as a man falleth before wicked men, so fellest thou; as a man being before bloodthirsty and deceitful men, falls before them, through treachery and deceit, privately and unawares, so fell Abner before Joab and Abishai; this David said in the presence of Joab, and before all the people, to declare the plain fact how it was, to express his detestation of it, and to show he had no hand in it; and Joab must be an hardened creature to stand at the grave of Abner, and hear all this, and not be affected with it:

and all the people wept again over him; over Abner, being laid in his grave; they had wept before, but hearing this funeral oration delivered by the king in such moving language, and in such a mournful tone, it drew tears afresh from them.

Thy hands were not bound, nor thy feet put into fetters: as a man falleth before wicked men, so fellest thou. And all the people wept again over him.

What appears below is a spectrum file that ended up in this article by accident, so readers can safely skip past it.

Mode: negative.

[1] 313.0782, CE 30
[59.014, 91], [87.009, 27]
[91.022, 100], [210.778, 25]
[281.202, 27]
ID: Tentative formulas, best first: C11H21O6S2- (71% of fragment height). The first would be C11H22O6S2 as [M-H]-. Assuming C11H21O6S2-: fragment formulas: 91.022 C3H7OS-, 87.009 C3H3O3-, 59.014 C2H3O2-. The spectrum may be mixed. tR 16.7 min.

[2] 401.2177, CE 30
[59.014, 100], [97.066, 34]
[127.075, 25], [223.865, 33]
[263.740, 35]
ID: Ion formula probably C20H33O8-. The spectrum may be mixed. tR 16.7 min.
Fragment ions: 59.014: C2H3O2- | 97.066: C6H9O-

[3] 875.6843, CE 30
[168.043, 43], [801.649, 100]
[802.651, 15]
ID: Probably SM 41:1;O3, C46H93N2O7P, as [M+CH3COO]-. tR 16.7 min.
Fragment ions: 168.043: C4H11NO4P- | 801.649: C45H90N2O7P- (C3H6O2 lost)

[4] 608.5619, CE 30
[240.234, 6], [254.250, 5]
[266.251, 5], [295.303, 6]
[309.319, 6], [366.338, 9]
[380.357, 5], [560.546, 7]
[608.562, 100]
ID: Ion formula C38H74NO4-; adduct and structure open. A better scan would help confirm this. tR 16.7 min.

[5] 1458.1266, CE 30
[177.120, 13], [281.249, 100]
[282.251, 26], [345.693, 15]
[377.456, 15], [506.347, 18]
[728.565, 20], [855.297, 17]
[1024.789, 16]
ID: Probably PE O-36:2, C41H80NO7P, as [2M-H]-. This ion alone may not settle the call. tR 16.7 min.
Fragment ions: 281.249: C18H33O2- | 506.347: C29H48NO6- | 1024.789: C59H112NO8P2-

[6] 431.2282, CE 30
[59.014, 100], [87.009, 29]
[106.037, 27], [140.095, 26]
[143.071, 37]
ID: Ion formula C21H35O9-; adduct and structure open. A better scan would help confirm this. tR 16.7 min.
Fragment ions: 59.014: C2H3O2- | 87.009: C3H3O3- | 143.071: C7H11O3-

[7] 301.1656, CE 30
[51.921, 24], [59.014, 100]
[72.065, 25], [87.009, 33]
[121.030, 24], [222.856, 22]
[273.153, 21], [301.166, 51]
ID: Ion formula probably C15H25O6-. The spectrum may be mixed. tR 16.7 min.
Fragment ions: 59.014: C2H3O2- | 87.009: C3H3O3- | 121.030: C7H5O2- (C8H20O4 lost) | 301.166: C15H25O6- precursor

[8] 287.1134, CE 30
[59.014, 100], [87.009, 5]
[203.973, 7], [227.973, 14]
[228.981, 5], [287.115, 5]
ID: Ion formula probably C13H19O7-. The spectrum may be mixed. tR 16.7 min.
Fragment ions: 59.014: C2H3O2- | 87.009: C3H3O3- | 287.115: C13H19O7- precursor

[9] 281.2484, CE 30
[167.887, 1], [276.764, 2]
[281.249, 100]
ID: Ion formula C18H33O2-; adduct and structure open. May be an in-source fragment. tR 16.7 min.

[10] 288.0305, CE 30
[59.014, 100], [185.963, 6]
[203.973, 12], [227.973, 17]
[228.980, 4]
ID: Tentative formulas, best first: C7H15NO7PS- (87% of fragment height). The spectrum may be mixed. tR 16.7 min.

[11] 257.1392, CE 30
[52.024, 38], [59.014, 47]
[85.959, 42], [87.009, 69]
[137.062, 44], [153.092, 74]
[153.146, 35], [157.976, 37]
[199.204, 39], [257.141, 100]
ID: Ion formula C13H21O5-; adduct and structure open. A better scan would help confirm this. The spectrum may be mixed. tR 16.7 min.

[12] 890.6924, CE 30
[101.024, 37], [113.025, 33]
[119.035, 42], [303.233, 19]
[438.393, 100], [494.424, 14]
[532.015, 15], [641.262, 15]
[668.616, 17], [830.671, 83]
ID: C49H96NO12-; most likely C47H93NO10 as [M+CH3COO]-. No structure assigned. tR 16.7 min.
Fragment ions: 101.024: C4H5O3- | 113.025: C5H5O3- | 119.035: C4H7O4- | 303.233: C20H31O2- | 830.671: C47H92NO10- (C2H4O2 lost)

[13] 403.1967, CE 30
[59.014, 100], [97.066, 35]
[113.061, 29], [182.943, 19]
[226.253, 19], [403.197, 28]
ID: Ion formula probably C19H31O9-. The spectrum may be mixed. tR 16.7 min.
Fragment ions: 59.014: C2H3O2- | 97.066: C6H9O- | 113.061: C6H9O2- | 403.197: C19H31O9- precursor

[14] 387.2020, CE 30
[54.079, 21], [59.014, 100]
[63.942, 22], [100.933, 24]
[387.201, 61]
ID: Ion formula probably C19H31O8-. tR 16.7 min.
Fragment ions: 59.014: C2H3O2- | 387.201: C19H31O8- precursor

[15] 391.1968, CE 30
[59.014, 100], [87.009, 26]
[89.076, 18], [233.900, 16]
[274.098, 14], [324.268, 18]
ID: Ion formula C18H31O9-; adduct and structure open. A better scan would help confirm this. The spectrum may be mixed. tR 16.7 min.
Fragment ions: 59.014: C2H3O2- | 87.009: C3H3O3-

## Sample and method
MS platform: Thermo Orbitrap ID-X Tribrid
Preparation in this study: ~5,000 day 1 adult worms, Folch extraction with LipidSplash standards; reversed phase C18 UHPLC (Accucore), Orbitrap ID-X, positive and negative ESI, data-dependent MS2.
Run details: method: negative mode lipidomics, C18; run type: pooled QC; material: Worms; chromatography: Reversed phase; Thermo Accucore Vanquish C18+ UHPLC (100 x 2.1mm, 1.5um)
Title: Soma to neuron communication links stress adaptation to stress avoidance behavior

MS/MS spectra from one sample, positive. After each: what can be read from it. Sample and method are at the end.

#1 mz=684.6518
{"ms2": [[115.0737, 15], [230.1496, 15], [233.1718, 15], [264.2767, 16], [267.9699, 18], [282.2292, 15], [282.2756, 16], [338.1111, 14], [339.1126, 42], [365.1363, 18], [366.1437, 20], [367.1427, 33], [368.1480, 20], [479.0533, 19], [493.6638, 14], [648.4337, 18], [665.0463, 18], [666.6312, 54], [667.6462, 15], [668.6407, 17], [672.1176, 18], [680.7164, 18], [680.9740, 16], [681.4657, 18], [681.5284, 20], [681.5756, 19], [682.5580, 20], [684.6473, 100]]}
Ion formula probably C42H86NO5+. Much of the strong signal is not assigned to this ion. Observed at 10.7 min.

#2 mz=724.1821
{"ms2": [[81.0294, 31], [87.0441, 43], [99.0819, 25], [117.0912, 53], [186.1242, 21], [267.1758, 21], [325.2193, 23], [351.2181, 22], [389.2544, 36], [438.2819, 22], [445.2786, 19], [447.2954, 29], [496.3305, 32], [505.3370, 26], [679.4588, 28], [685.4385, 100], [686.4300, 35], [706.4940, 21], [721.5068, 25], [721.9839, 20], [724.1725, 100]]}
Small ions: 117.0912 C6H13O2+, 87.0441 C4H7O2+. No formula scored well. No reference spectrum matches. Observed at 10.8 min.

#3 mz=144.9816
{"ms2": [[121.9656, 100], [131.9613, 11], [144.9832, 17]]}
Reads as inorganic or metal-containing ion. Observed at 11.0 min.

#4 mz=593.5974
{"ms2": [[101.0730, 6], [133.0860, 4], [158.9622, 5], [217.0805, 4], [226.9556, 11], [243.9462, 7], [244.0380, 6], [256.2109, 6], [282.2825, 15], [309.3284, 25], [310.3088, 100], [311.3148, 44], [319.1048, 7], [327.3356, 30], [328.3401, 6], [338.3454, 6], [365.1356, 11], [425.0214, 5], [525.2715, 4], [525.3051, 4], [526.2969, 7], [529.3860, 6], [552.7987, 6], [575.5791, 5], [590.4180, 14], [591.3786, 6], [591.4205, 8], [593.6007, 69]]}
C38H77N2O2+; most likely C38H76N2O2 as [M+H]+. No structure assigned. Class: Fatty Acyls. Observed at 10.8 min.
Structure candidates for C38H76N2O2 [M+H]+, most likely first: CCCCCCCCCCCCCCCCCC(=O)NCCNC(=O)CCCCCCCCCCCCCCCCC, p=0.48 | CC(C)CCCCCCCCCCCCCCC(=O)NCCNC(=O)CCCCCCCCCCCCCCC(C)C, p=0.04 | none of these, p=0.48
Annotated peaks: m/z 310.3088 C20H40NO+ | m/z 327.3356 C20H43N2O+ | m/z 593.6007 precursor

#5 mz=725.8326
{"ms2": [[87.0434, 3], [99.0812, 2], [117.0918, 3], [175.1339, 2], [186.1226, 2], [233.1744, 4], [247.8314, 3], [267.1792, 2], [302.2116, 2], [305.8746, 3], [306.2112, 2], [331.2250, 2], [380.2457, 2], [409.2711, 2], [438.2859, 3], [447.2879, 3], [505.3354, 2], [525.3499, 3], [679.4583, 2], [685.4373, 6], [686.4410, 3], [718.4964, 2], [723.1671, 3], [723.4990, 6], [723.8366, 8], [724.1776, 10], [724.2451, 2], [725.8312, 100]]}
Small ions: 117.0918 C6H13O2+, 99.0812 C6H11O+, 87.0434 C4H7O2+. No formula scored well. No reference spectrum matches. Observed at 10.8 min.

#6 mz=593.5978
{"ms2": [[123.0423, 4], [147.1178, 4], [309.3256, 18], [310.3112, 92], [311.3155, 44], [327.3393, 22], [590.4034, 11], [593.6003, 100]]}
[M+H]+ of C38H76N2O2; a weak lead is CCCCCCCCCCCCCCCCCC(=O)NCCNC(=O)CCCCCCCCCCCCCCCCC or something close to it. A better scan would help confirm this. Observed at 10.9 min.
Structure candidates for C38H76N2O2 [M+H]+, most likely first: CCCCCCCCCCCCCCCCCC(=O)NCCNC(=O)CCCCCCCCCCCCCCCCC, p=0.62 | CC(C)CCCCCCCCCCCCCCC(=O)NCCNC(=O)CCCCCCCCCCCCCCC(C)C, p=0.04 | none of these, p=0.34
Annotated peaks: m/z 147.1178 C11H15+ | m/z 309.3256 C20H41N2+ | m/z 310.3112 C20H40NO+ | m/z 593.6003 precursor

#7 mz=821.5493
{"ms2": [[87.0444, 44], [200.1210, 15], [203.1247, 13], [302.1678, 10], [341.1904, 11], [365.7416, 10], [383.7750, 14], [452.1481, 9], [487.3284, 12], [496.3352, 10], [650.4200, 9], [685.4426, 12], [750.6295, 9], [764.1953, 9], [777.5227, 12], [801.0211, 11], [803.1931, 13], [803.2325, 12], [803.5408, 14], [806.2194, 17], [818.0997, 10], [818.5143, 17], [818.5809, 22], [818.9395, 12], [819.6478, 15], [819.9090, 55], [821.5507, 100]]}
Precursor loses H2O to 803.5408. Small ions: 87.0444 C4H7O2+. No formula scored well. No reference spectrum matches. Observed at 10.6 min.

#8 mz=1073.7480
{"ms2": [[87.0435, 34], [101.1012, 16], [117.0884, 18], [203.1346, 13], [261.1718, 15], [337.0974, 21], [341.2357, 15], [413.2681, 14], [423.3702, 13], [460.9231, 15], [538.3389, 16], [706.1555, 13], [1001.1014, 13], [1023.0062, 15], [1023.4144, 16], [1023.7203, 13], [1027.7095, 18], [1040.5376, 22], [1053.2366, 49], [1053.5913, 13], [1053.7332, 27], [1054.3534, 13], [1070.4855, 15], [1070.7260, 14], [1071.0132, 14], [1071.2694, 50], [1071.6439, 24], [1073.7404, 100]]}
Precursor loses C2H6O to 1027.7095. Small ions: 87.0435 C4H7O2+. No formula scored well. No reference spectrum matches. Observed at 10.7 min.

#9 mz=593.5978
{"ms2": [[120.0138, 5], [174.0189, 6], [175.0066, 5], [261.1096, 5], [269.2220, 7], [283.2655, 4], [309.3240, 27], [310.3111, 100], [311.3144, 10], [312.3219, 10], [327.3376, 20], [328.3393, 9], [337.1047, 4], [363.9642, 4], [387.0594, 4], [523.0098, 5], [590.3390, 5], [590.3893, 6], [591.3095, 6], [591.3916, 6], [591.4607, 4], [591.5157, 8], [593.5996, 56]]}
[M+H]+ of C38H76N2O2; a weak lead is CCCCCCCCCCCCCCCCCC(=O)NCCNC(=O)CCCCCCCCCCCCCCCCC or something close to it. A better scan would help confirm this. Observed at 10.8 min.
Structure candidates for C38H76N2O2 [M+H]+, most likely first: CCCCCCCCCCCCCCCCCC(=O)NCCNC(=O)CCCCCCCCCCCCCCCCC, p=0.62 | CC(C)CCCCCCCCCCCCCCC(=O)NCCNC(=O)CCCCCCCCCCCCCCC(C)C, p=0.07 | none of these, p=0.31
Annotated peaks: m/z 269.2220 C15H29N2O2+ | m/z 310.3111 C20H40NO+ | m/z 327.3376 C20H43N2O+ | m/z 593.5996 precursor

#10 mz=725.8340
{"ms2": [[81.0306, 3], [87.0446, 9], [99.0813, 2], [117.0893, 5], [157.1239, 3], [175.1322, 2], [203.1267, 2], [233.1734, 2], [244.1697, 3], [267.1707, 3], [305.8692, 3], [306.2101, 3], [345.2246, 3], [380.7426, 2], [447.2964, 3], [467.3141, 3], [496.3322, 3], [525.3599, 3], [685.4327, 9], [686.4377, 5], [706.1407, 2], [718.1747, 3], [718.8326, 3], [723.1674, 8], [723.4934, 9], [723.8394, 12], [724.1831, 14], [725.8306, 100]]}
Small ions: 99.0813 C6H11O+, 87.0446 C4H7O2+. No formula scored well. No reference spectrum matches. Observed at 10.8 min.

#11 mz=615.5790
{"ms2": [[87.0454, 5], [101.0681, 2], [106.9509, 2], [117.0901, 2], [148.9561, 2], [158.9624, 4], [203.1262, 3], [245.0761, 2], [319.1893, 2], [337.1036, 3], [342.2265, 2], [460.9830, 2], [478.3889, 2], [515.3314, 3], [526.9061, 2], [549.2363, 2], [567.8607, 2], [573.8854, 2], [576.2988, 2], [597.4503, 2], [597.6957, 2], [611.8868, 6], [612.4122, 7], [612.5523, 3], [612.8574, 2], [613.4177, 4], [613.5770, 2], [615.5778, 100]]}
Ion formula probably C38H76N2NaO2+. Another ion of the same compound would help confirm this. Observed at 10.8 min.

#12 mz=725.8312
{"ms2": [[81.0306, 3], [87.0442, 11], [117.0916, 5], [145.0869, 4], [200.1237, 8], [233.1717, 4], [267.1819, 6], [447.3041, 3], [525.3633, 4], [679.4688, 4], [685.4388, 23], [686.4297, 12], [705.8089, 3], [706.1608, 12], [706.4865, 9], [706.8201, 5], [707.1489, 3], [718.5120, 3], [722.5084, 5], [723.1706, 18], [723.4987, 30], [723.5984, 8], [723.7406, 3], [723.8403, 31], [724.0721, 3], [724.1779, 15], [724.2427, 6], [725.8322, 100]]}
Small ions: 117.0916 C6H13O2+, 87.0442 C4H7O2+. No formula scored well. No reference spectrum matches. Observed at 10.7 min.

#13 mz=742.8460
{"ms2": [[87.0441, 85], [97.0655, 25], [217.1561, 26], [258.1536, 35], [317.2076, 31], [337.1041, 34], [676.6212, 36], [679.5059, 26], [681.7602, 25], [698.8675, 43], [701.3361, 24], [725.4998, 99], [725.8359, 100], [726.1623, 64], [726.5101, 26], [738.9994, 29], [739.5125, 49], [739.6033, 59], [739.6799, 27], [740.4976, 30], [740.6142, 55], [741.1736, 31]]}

34. Thy hands, &c.] Two explanations of these words seem possible; either (1) Thou hadst not committed any crime to deserve a malefactor’s punishment, but wast causelessly murdered by treacherous enemies: or (2) How was it that thou wast slain while thy hands were at liberty to defend thyself, thy feet free to escape by flight? It was because thou wast attacked unsuspectingly by treacherous enemies. In the first case “fool” in 2 Samuel 3:33 is equivalent to “miscreant.” It is a term which frequently in the O.T. implies moral worthlessness, wickedness. Cp. Psalm 14:1. The Targum here renders it “the wicked.” In the second case it means “an ignoble churl who cannot defend himself.”Verse 34. - Thy hands were not bound. Abner had been put to death by Joab for killing Asahel. But there had been no legal process. He had not been brought in fetters before a judge to be tried for the crime alleged, but murdered for private ends. And thus, "As a man falleth before the children of iniquity, so had he fallen," that is, by crime, and not by law. These words s re probably the refrain of the dirge, like those in 2 Samuel 1:19, 25, 27, and were followed by the celebration of Abner's bravery, but they alone are recorded, because they contain the main point. Abner's death was not, like the sentence upon Baanah and Rechab, an act of justice, but one of lawless revenge; and by this poem David proclaimed, not only his innocence, but also his abhorrence of the crime. When David heard this, he said, "I and my kingdom are innocent before Jehovah for ever of the blood of Abner. Let it turn (חוּל, to twist one's self, to turn or fall, irruit) upon the head of Joab and all his father's house (or so-called family)! Never shall there be wanting (יכּרת אל, let there not be cut off, so that there shall not be, as in Joshua 9:23) in the house of Joab one that hath an issue (vid., Leviticus 15:2), and a leper, and one who leans upon a stick (i.e., a lame person or cripple; פּלך, according to the lxx σκυτάλη, a thick round staff), and who falls by the sword, and who is in want of bread," The meaning is: May God avenge the murder of Abner upon Joab and his family, by punishing them continually with terrible diseases, violent death, and poverty. To make the reason for this fearful curse perfectly clear, the historian observes in 2 Samuel 3:30, that Joab and his brother Abishai had murdered Abner, "because he had slain their brother Asahel at Gibeon in the battle" (2 Samuel 2:23). This act of Joab, in which Abishai must have been in some way concerned, was a treacherous act of assassination, which could not even be defended as blood-revenge, since Abner had slain Asahel in battle after repeated warnings, and only for the purpose of saving his own life. The principal motive for Joab's act was the most contemptible jealousy, or the fear lest Abner's reconciliation to David should diminish his own influence with the king, as was the case again at a later period with the murder of Amasa (2 Samuel 20:10).